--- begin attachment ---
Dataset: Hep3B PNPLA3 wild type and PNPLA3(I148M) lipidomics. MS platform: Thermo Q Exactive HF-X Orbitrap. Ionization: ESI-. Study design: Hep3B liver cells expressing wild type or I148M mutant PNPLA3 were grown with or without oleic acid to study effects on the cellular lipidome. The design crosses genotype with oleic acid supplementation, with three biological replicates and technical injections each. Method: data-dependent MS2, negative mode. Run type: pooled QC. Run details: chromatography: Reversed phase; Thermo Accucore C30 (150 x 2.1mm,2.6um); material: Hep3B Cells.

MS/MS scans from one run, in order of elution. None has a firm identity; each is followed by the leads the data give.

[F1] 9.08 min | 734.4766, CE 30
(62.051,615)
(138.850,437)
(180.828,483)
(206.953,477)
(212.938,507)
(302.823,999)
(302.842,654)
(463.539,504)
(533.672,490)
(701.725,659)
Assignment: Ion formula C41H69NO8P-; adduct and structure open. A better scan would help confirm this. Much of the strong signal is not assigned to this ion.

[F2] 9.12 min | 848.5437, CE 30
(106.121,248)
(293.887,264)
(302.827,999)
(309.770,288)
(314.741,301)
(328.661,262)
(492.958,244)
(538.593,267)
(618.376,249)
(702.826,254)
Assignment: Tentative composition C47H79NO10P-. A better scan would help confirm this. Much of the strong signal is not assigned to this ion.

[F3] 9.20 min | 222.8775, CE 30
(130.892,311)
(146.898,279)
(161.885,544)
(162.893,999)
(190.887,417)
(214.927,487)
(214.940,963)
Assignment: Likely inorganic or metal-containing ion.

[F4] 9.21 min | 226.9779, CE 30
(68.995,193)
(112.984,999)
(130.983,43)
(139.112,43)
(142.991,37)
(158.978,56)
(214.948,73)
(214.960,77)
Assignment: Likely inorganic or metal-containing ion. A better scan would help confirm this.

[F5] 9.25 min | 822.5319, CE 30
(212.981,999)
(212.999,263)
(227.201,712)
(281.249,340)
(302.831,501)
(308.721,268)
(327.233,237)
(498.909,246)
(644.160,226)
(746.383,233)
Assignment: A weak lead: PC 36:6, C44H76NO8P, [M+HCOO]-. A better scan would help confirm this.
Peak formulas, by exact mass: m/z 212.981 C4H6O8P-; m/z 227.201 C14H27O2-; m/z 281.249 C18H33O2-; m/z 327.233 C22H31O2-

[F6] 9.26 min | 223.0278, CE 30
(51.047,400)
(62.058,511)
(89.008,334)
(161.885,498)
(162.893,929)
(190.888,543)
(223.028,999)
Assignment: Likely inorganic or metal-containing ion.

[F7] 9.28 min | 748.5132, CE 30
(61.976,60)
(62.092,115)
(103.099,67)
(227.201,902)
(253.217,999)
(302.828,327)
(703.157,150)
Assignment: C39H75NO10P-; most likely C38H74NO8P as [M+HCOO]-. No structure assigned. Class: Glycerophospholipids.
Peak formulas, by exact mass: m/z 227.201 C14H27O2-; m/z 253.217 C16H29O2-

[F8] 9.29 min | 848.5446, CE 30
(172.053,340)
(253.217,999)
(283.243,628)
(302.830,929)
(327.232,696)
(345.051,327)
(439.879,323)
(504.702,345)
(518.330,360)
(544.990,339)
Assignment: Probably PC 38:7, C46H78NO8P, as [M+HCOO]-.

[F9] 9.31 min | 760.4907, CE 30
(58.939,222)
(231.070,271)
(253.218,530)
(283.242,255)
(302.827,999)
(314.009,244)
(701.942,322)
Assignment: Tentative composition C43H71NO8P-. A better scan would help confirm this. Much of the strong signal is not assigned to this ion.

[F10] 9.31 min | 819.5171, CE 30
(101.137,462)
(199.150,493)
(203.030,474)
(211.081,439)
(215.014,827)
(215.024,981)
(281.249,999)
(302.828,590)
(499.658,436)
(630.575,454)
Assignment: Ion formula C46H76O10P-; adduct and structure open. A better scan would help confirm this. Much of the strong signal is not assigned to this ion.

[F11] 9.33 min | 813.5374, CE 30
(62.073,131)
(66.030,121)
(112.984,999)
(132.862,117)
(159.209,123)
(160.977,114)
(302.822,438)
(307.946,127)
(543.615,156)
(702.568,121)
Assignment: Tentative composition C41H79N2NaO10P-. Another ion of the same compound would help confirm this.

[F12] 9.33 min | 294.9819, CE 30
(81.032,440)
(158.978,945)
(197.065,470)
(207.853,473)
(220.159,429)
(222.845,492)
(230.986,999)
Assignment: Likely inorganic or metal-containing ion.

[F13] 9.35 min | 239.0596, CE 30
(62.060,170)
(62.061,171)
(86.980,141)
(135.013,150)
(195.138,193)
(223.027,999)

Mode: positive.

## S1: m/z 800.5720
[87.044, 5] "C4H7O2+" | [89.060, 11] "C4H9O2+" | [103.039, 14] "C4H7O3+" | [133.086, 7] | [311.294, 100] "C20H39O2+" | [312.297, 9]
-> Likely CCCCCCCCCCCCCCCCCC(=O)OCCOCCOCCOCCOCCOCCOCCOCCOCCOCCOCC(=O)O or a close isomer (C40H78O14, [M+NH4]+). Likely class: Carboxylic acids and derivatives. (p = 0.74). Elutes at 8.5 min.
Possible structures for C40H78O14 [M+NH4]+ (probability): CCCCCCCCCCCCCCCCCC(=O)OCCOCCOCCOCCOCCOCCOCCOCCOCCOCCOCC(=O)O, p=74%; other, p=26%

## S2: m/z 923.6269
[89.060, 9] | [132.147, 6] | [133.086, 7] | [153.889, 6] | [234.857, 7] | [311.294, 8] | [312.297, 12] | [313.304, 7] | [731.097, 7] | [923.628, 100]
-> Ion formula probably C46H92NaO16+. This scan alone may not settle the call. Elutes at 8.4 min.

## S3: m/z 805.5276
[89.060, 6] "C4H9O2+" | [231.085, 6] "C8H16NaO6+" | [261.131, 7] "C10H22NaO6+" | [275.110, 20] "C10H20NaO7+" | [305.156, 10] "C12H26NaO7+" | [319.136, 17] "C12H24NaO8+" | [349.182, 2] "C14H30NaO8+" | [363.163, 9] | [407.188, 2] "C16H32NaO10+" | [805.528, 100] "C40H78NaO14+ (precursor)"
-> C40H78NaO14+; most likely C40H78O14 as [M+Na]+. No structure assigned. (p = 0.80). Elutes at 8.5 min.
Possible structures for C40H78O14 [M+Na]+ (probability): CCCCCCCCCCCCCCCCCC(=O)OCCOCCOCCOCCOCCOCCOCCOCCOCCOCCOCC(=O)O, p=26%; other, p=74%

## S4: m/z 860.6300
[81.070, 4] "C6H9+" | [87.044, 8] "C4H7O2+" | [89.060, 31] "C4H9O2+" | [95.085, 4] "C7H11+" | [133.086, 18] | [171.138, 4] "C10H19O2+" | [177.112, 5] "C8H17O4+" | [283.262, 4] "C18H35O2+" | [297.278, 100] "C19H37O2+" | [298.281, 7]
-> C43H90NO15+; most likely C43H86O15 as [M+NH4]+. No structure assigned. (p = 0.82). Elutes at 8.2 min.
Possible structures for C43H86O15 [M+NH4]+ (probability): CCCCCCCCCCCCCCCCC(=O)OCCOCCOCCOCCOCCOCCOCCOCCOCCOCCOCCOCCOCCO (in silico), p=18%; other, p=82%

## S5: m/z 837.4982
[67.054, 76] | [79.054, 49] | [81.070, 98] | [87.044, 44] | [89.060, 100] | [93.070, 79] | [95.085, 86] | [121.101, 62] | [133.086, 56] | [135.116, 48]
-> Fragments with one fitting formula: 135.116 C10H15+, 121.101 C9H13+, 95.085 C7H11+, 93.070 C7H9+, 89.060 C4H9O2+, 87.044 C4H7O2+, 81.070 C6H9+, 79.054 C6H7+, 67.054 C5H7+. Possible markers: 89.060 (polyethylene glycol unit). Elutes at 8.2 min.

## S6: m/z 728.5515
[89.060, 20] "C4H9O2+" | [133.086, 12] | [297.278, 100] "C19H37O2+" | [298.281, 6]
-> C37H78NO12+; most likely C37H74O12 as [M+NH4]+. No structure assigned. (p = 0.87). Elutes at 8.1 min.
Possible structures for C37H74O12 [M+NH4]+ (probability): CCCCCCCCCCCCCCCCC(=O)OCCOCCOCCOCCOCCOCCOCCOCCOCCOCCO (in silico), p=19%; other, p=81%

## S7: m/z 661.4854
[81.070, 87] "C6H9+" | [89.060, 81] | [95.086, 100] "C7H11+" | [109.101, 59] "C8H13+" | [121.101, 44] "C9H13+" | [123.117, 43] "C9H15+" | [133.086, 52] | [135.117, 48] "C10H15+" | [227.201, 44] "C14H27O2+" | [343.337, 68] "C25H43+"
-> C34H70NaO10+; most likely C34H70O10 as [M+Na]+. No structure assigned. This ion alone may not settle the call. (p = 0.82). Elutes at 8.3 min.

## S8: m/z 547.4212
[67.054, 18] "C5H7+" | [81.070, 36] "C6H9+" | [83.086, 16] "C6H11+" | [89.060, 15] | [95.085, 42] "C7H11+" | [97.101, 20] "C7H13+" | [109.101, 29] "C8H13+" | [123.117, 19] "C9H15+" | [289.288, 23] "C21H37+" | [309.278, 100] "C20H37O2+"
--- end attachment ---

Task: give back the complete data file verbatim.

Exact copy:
Dataset: Hep3B PNPLA3 wild type and PNPLA3(I148M) lipidomics. MS platform: Thermo Q Exactive HF-X Orbitrap. Ionization: ESI-. Study design: Hep3B liver cells expressing wild type or I148M mutant PNPLA3 were grown with or without oleic acid to study effects on the cellular lipidome. The design crosses genotype with oleic acid supplementation, with three biological replicates and technical injections each. Method: data-dependent MS2, negative mode. Run type: pooled QC. Run details: chromatography: Reversed phase; Thermo Accucore C30 (150 x 2.1mm,2.6um); material: Hep3B Cells.

MS/MS scans from one run, in order of elution. None has a firm identity; each is followed by the leads the data give.

[F1] 9.08 min | 734.4766, CE 30
(62.051,615)
(138.850,437)
(180.828,483)
(206.953,477)
(212.938,507)
(302.823,999)
(302.842,654)
(463.539,504)
(533.672,490)
(701.725,659)
Assignment: Ion formula C41H69NO8P-; adduct and structure open. A better scan would help confirm this. Much of the strong signal is not assigned to this ion.

[F2] 9.12 min | 848.5437, CE 30
(106.121,248)
(293.887,264)
(302.827,999)
(309.770,288)
(314.741,301)
(328.661,262)
(492.958,244)
(538.593,267)
(618.376,249)
(702.826,254)
Assignment: Tentative composition C47H79NO10P-. A better scan would help confirm this. Much of the strong signal is not assigned to this ion.

[F3] 9.20 min | 222.8775, CE 30
(130.892,311)
(146.898,279)
(161.885,544)
(162.893,999)
(190.887,417)
(214.927,487)
(214.940,963)
Assignment: Likely inorganic or metal-containing ion.

[F4] 9.21 min | 226.9779, CE 30
(68.995,193)
(112.984,999)
(130.983,43)
(139.112,43)
(142.991,37)
(158.978,56)
(214.948,73)
(214.960,77)
Assignment: Likely inorganic or metal-containing ion. A better scan would help confirm this.

[F5] 9.25 min | 822.5319, CE 30
(212.981,999)
(212.999,263)
(227.201,712)
(281.249,340)
(302.831,501)
(308.721,268)
(327.233,237)
(498.909,246)
(644.160,226)
(746.383,233)
Assignment: A weak lead: PC 36:6, C44H76NO8P, [M+HCOO]-. A better scan would help confirm this.
Peak formulas, by exact mass: m/z 212.981 C4H6O8P-; m/z 227.201 C14H27O2-; m/z 281.249 C18H33O2-; m/z 327.233 C22H31O2-

[F6] 9.26 min | 223.0278, CE 30
(51.047,400)
(62.058,511)
(89.008,334)
(161.885,498)
(162.893,929)
(190.888,543)
(223.028,999)
Assignment: Likely inorganic or metal-containing ion.

[F7] 9.28 min | 748.5132, CE 30
(61.976,60)
(62.092,115)
(103.099,67)
(227.201,902)
(253.217,999)
(302.828,327)
(703.157,150)
Assignment: C39H75NO10P-; most likely C38H74NO8P as [M+HCOO]-. No structure assigned. Class: Glycerophospholipids.
Peak formulas, by exact mass: m/z 227.201 C14H27O2-; m/z 253.217 C16H29O2-

[F8] 9.29 min | 848.5446, CE 30
(172.053,340)
(253.217,999)
(283.243,628)
(302.830,929)
(327.232,696)
(345.051,327)
(439.879,323)
(504.702,345)
(518.330,360)
(544.990,339)
Assignment: Probably PC 38:7, C46H78NO8P, as [M+HCOO]-.

[F9] 9.31 min | 760.4907, CE 30
(58.939,222)
(231.070,271)
(253.218,530)
(283.242,255)
(302.827,999)
(314.009,244)
(701.942,322)
Assignment: Tentative composition C43H71NO8P-. A better scan would help confirm this. Much of the strong signal is not assigned to this ion.

[F10] 9.31 min | 819.5171, CE 30
(101.137,462)
(199.150,493)
(203.030,474)
(211.081,439)
(215.014,827)
(215.024,981)
(281.249,999)
(302.828,590)
(499.658,436)
(630.575,454)
Assignment: Ion formula C46H76O10P-; adduct and structure open. A better scan would help confirm this. Much of the strong signal is not assigned to this ion.

[F11] 9.33 min | 813.5374, CE 30
(62.073,131)
(66.030,121)
(112.984,999)
(132.862,117)
(159.209,123)
(160.977,114)
(302.822,438)
(307.946,127)
(543.615,156)
(702.568,121)
Assignment: Tentative composition C41H79N2NaO10P-. Another ion of the same compound would help confirm this.

[F12] 9.33 min | 294.9819, CE 30
(81.032,440)
(158.978,945)
(197.065,470)
(207.853,473)
(220.159,429)
(222.845,492)
(230.986,999)
Assignment: Likely inorganic or metal-containing ion.

[F13] 9.35 min | 239.0596, CE 30
(62.060,170)
(62.061,171)
(86.980,141)
(135.013,150)
(195.138,193)
(223.027,999)

Mode: positive.

## S1: m/z 800.5720
[87.044, 5] "C4H7O2+" | [89.060, 11] "C4H9O2+" | [103.039, 14] "C4H7O3+" | [133.086, 7] | [311.294, 100] "C20H39O2+" | [312.297, 9]
-> Likely CCCCCCCCCCCCCCCCCC(=O)OCCOCCOCCOCCOCCOCCOCCOCCOCCOCCOCC(=O)O or a close isomer (C40H78O14, [M+NH4]+). Likely class: Carboxylic acids and derivatives. (p = 0.74). Elutes at 8.5 min.
Possible structures for C40H78O14 [M+NH4]+ (probability): CCCCCCCCCCCCCCCCCC(=O)OCCOCCOCCOCCOCCOCCOCCOCCOCCOCCOCC(=O)O, p=74%; other, p=26%

## S2: m/z 923.6269
[89.060, 9] | [132.147, 6] | [133.086, 7] | [153.889, 6] | [234.857, 7] | [311.294, 8] | [312.297, 12] | [313.304, 7] | [731.097, 7] | [923.628, 100]
-> Ion formula probably C46H92NaO16+. This scan alone may not settle the call. Elutes at 8.4 min.

## S3: m/z 805.5276
[89.060, 6] "C4H9O2+" | [231.085, 6] "C8H16NaO6+" | [261.131, 7] "C10H22NaO6+" | [275.110, 20] "C10H20NaO7+" | [305.156, 10] "C12H26NaO7+" | [319.136, 17] "C12H24NaO8+" | [349.182, 2] "C14H30NaO8+" | [363.163, 9] | [407.188, 2] "C16H32NaO10+" | [805.528, 100] "C40H78NaO14+ (precursor)"
-> C40H78NaO14+; most likely C40H78O14 as [M+Na]+. No structure assigned. (p = 0.80). Elutes at 8.5 min.
Possible structures for C40H78O14 [M+Na]+ (probability): CCCCCCCCCCCCCCCCCC(=O)OCCOCCOCCOCCOCCOCCOCCOCCOCCOCCOCC(=O)O, p=26%; other, p=74%

## S4: m/z 860.6300
[81.070, 4] "C6H9+" | [87.044, 8] "C4H7O2+" | [89.060, 31] "C4H9O2+" | [95.085, 4] "C7H11+" | [133.086, 18] | [171.138, 4] "C10H19O2+" | [177.112, 5] "C8H17O4+" | [283.262, 4] "C18H35O2+" | [297.278, 100] "C19H37O2+" | [298.281, 7]
-> C43H90NO15+; most likely C43H86O15 as [M+NH4]+. No structure assigned. (p = 0.82). Elutes at 8.2 min.
Possible structures for C43H86O15 [M+NH4]+ (probability): CCCCCCCCCCCCCCCCC(=O)OCCOCCOCCOCCOCCOCCOCCOCCOCCOCCOCCOCCOCCO (in silico), p=18%; other, p=82%

## S5: m/z 837.4982
[67.054, 76] | [79.054, 49] | [81.070, 98] | [87.044, 44] | [89.060, 100] | [93.070, 79] | [95.085, 86] | [121.101, 62] | [133.086, 56] | [135.116, 48]
-> Fragments with one fitting formula: 135.116 C10H15+, 121.101 C9H13+, 95.085 C7H11+, 93.070 C7H9+, 89.060 C4H9O2+, 87.044 C4H7O2+, 81.070 C6H9+, 79.054 C6H7+, 67.054 C5H7+. Possible markers: 89.060 (polyethylene glycol unit). Elutes at 8.2 min.

## S6: m/z 728.5515
[89.060, 20] "C4H9O2+" | [133.086, 12] | [297.278, 100] "C19H37O2+" | [298.281, 6]
-> C37H78NO12+; most likely C37H74O12 as [M+NH4]+. No structure assigned. (p = 0.87). Elutes at 8.1 min.
Possible structures for C37H74O12 [M+NH4]+ (probability): CCCCCCCCCCCCCCCCC(=O)OCCOCCOCCOCCOCCOCCOCCOCCOCCOCCO (in silico), p=19%; other, p=81%

## S7: m/z 661.4854
[81.070, 87] "C6H9+" | [89.060, 81] | [95.086, 100] "C7H11+" | [109.101, 59] "C8H13+" | [121.101, 44] "C9H13+" | [123.117, 43] "C9H15+" | [133.086, 52] | [135.117, 48] "C10H15+" | [227.201, 44] "C14H27O2+" | [343.337, 68] "C25H43+"
-> C34H70NaO10+; most likely C34H70O10 as [M+Na]+. No structure assigned. This ion alone may not settle the call. (p = 0.82). Elutes at 8.3 min.

## S8: m/z 547.4212
[67.054, 18] "C5H7+" | [81.070, 36] "C6H9+" | [83.086, 16] "C6H11+" | [89.060, 15] | [95.085, 42] "C7H11+" | [97.101, 20] "C7H13+" | [109.101, 29] "C8H13+" | [123.117, 19] "C9H15+" | [289.288, 23] "C21H37+" | [309.278, 100] "C20H37O2+"